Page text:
Subsidiarity and the Social Doctrine

"The problem with socialism is that eventually you run out of other people's money [to spend]." Margaret Thatcher

“Too much capitalism does not mean too many capitalists, but too few capitalists.” G. K. Chesterton

Subsidiarity in the Gospels

Sunday, February 14, 2010

ENVOY INSTITUTE REMARKS, Archbishop Charles J. Chaput

"I have three simple points I want to talk about: the nature of the state; the nature of our Christian faith; and the nature of the lay vocation...."

"Christians have always believed that civil authority has a rightful degree of autonomy separate from sacred authority. In Christian thought, believers owe civil rulers their respect and obedience in all things that do not gravely violate the moral law. When Jesus told the Pharisees and Herodians to “render unto Caesar the things that are Caesar‟s, and to God the things that are God‟s” (see Mt 22:15-21), he was acknowledging that Caesar does have rights.
Of course, he was also saying that Caesar is not a god, and Caesar has no rights over those things which belong to God…. To put it in modern terms: The state is not god. It‟s not immortal. It‟s not infallible. It‟s not even synonymous with civil society, which is much larger, richer and more diverse in its human relationships than any political party or government bureaucracy can ever be. And ultimately, everything important about human life belongs not to Caesar, but to God: our intellect, our talents, our free will; the people we love; the beauty and goodness in the world; our soul, our moral integrity, our hope for eternal life. These are the things that matter. These are the things worth fighting for. And none of them comes from the state..."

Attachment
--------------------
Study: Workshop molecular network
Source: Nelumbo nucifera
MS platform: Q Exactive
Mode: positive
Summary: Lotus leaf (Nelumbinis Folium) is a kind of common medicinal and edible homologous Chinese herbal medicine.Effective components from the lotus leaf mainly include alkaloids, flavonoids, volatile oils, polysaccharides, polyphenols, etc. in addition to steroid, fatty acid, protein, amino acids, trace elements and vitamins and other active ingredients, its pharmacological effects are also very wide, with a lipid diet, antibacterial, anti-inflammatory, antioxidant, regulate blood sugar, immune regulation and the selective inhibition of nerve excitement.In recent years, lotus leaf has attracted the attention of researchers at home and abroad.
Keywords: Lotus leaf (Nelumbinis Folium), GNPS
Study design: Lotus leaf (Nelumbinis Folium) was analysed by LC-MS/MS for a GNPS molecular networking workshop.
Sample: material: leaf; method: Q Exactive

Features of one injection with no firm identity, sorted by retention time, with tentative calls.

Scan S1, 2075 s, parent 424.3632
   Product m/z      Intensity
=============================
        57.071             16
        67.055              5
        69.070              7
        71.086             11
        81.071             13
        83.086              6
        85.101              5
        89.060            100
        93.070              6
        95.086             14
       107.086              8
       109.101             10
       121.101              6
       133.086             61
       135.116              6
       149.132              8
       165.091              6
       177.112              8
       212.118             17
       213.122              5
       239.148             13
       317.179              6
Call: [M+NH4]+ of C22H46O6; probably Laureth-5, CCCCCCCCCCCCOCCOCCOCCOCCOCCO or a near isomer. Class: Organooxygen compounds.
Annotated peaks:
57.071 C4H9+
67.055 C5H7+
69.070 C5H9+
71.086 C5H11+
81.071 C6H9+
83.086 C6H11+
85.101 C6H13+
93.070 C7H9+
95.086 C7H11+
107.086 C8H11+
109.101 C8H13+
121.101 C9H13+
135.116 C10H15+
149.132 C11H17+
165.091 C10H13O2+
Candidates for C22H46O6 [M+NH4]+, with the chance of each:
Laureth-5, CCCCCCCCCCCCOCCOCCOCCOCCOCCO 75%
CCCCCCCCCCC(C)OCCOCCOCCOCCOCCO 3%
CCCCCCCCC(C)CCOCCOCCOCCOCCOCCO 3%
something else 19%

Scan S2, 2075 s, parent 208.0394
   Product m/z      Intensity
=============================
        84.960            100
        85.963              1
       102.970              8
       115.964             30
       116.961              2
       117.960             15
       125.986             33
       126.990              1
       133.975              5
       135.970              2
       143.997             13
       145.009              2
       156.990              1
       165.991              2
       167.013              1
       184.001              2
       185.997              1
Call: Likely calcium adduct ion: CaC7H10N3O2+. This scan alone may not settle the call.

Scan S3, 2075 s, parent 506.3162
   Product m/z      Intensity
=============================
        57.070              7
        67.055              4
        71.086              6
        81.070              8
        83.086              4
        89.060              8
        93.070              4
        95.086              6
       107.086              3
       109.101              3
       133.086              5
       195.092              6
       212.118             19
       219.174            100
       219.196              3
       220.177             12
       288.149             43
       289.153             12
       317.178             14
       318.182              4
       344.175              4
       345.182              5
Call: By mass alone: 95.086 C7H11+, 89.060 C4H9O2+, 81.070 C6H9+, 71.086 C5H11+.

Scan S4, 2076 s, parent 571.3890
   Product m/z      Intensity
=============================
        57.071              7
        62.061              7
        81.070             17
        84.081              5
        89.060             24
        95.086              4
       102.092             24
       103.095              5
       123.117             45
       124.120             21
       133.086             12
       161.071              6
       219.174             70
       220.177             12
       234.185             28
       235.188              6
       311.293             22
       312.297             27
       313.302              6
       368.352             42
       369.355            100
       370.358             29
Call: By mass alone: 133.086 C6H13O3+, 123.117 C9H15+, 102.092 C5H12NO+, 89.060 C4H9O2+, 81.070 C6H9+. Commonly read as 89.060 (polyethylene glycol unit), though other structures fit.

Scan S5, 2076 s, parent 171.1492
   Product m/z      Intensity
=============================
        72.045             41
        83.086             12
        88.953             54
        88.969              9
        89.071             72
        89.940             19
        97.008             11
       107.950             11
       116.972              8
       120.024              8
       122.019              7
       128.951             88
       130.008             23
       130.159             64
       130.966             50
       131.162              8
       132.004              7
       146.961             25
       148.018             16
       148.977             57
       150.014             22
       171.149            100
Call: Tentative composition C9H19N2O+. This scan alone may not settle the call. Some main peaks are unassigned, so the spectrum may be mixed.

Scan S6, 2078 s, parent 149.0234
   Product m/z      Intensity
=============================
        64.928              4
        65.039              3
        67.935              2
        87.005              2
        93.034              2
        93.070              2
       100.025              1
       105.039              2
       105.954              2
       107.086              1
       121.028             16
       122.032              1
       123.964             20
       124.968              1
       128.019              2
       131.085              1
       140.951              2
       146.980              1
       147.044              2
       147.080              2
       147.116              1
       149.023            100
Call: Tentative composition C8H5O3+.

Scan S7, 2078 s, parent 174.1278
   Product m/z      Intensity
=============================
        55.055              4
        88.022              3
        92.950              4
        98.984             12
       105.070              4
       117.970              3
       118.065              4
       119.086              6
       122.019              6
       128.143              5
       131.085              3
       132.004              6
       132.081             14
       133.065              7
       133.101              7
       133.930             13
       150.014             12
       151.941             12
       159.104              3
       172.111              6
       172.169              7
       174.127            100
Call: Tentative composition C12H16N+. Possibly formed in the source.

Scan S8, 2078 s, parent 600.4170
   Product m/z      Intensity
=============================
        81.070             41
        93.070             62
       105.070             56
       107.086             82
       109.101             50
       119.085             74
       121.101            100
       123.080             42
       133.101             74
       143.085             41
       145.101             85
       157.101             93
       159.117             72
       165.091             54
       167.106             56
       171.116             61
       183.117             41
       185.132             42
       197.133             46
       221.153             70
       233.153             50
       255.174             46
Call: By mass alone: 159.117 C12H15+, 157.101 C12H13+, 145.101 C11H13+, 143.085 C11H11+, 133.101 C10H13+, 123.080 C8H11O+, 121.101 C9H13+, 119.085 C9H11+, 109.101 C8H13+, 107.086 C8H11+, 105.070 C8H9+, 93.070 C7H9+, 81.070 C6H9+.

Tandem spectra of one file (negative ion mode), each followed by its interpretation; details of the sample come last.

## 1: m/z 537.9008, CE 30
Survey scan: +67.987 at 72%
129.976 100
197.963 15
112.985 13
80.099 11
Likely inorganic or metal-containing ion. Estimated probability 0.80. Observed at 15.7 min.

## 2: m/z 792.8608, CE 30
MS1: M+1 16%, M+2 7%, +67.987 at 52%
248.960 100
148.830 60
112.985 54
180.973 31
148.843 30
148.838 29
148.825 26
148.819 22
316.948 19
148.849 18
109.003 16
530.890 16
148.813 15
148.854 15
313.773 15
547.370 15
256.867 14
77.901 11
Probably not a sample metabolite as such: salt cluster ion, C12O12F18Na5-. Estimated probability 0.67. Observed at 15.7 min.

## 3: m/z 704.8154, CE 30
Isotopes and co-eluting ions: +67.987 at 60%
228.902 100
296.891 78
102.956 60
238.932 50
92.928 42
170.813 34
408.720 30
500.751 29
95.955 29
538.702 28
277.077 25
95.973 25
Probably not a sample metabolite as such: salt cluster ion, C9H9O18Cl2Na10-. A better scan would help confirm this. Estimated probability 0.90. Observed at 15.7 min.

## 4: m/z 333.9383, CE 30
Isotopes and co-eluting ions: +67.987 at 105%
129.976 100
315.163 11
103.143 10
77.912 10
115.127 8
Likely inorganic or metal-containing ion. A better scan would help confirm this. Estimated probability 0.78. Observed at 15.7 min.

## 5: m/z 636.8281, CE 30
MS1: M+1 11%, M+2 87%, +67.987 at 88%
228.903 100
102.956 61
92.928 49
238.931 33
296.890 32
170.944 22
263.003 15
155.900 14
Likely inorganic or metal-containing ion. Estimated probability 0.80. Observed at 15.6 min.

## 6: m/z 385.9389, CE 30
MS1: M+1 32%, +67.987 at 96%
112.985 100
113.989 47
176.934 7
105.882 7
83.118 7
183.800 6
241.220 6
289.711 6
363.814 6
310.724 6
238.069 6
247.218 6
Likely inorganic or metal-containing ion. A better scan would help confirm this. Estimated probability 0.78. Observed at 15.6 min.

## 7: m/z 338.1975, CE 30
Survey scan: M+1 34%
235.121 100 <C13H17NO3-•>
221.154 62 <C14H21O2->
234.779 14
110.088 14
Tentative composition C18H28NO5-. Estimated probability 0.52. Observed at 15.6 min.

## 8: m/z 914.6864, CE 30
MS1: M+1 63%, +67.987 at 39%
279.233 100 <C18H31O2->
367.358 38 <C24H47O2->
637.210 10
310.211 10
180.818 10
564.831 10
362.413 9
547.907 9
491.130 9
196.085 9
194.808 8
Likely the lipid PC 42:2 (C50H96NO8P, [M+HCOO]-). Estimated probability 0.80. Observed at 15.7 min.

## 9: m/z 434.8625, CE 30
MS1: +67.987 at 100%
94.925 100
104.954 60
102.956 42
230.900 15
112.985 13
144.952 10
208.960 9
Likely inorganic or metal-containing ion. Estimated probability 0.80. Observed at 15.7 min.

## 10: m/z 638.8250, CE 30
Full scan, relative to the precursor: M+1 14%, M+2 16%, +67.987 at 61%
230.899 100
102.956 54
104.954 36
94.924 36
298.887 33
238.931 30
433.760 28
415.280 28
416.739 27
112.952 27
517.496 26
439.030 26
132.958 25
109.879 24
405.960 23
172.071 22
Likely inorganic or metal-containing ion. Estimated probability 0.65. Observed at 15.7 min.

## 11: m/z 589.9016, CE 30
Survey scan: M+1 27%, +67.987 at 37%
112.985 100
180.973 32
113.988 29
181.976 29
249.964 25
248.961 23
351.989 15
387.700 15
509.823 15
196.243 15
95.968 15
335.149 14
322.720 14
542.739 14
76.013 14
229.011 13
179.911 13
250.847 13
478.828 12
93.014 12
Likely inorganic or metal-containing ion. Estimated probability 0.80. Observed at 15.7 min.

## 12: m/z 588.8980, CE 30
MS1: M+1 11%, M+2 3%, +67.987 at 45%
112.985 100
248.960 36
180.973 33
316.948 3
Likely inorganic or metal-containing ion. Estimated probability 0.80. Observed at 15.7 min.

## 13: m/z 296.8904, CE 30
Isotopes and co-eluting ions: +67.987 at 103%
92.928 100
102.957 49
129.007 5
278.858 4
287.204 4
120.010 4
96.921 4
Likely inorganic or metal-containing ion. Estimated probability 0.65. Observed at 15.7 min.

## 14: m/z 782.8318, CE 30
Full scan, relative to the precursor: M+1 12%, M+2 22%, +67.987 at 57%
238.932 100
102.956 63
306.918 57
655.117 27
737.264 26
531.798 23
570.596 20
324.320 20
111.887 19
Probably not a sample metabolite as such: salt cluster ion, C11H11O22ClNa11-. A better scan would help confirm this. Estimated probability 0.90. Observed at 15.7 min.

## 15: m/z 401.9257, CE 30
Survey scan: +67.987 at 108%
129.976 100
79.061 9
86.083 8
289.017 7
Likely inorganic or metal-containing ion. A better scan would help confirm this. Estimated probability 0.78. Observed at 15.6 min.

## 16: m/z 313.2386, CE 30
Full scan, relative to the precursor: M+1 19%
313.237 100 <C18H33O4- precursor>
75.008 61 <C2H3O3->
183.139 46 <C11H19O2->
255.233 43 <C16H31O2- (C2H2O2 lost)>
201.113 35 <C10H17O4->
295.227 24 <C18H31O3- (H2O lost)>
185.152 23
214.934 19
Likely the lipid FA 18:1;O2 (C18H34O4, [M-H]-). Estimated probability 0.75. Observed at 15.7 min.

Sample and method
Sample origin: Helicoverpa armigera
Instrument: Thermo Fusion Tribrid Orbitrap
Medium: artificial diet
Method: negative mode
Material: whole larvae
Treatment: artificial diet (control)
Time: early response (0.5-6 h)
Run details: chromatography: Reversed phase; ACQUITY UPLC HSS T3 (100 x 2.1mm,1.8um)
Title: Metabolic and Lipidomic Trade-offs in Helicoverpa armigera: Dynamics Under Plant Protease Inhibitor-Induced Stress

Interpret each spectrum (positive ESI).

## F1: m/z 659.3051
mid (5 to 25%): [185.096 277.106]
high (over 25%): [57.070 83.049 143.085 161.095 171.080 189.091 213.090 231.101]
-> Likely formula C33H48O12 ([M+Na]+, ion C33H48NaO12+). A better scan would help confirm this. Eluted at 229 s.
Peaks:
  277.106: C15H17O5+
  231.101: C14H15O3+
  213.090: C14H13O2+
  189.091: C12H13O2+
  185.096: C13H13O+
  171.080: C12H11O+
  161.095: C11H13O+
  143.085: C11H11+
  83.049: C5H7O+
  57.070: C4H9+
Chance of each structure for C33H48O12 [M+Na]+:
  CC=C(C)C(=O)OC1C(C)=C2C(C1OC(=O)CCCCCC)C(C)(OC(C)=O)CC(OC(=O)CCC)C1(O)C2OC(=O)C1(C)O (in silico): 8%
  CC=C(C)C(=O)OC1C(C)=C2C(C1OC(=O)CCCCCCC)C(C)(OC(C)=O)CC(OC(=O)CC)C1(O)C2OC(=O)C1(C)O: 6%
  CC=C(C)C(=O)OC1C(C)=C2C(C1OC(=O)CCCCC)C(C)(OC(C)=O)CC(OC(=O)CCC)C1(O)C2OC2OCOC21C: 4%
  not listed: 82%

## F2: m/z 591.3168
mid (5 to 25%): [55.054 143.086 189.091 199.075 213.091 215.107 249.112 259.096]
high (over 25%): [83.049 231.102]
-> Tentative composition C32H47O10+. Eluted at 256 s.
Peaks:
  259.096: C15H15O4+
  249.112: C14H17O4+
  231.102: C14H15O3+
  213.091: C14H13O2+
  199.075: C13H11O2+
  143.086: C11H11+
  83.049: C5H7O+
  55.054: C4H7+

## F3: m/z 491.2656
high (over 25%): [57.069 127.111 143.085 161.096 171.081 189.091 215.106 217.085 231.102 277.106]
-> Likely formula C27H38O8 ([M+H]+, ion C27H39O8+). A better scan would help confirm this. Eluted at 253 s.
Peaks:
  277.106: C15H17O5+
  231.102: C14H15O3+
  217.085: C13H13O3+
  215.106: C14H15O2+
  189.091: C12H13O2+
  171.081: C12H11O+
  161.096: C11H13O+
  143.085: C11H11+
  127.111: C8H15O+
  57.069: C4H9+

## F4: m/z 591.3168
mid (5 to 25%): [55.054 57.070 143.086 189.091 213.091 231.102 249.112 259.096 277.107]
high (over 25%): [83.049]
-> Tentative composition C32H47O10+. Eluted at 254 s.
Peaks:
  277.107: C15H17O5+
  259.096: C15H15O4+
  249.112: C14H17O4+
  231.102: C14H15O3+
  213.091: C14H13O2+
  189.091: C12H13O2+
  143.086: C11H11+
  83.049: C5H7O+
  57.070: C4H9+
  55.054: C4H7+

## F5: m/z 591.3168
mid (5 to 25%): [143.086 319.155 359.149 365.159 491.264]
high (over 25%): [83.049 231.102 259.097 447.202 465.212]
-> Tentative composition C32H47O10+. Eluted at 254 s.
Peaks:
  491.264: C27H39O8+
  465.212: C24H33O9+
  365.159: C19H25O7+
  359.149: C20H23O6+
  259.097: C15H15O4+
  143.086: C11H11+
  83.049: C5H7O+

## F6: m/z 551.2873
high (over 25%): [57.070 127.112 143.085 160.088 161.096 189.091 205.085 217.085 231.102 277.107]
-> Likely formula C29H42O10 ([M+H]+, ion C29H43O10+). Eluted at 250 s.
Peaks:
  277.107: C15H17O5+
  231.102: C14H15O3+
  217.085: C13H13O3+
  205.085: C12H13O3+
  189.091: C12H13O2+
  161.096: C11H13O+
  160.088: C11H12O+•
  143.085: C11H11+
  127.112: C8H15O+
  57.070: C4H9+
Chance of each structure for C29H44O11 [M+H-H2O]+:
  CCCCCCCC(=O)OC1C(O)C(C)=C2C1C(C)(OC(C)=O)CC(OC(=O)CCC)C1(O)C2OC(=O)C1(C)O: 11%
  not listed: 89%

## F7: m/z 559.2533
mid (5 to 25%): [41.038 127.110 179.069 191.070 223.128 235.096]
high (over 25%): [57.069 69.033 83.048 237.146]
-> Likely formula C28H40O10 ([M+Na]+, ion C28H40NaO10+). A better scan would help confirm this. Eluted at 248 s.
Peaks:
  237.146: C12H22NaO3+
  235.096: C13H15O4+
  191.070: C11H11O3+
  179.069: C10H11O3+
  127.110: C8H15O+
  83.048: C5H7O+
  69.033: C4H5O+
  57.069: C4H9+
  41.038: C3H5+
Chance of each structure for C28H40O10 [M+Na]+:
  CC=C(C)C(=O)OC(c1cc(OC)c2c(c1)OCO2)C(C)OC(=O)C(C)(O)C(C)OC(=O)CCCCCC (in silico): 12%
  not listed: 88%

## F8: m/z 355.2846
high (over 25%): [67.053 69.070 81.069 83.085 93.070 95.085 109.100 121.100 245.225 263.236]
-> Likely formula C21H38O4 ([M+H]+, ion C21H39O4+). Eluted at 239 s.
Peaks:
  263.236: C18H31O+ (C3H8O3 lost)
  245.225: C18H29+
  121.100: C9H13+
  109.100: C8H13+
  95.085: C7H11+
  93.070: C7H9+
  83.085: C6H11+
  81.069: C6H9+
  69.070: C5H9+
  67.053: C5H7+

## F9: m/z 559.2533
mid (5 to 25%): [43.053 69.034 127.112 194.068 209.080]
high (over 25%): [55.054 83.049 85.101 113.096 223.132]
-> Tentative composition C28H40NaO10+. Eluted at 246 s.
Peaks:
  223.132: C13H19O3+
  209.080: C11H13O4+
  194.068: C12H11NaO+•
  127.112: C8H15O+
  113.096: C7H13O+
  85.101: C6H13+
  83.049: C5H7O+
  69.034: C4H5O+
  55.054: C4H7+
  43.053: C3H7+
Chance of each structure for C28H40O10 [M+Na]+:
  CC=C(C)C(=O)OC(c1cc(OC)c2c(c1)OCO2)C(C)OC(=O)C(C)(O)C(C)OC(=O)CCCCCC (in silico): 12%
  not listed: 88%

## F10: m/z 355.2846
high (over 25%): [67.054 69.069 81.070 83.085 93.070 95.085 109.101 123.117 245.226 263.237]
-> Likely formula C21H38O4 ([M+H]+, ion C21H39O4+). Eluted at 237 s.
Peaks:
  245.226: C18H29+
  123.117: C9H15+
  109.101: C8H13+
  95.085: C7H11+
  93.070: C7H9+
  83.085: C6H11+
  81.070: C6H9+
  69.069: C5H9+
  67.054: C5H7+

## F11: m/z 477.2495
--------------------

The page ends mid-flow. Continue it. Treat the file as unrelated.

"The Christian vocation to love each other is never simply an emotion, or it isn‟t real. Real love is an act of the will; a sustained choice that proves itself not just by what we say or feel, but by what we do for the good of others.
Working to defend the sanctity of human persons and the dignity of the human family is an obligation of Christian love. Therefore, the Church can‟t be silent in public life and be faithful to Jesus Christ at the same time. She needs to be a mustard seed in the public square, transforming every fiber of a nation‟s social, economic and political life..."

"There may be many times when a bishop or group of bishops needs to speak out publicly about the moral consequences of a public issue. But the main form of Catholic leadership in wider society – in the nation‟s political, economic and social life – needs to be done by you, the Catholic lay faithful. The key word of course is faithful. We need to form Catholic lay leaders who know and love the teachings of the Church, and then embody those teachings faithfully in their private lives and in their public service. But once those lay leaders exist,
clergy cannot and should not interfere with the leadership that rightly belongs, by baptism, to their vocation as lay apostles..."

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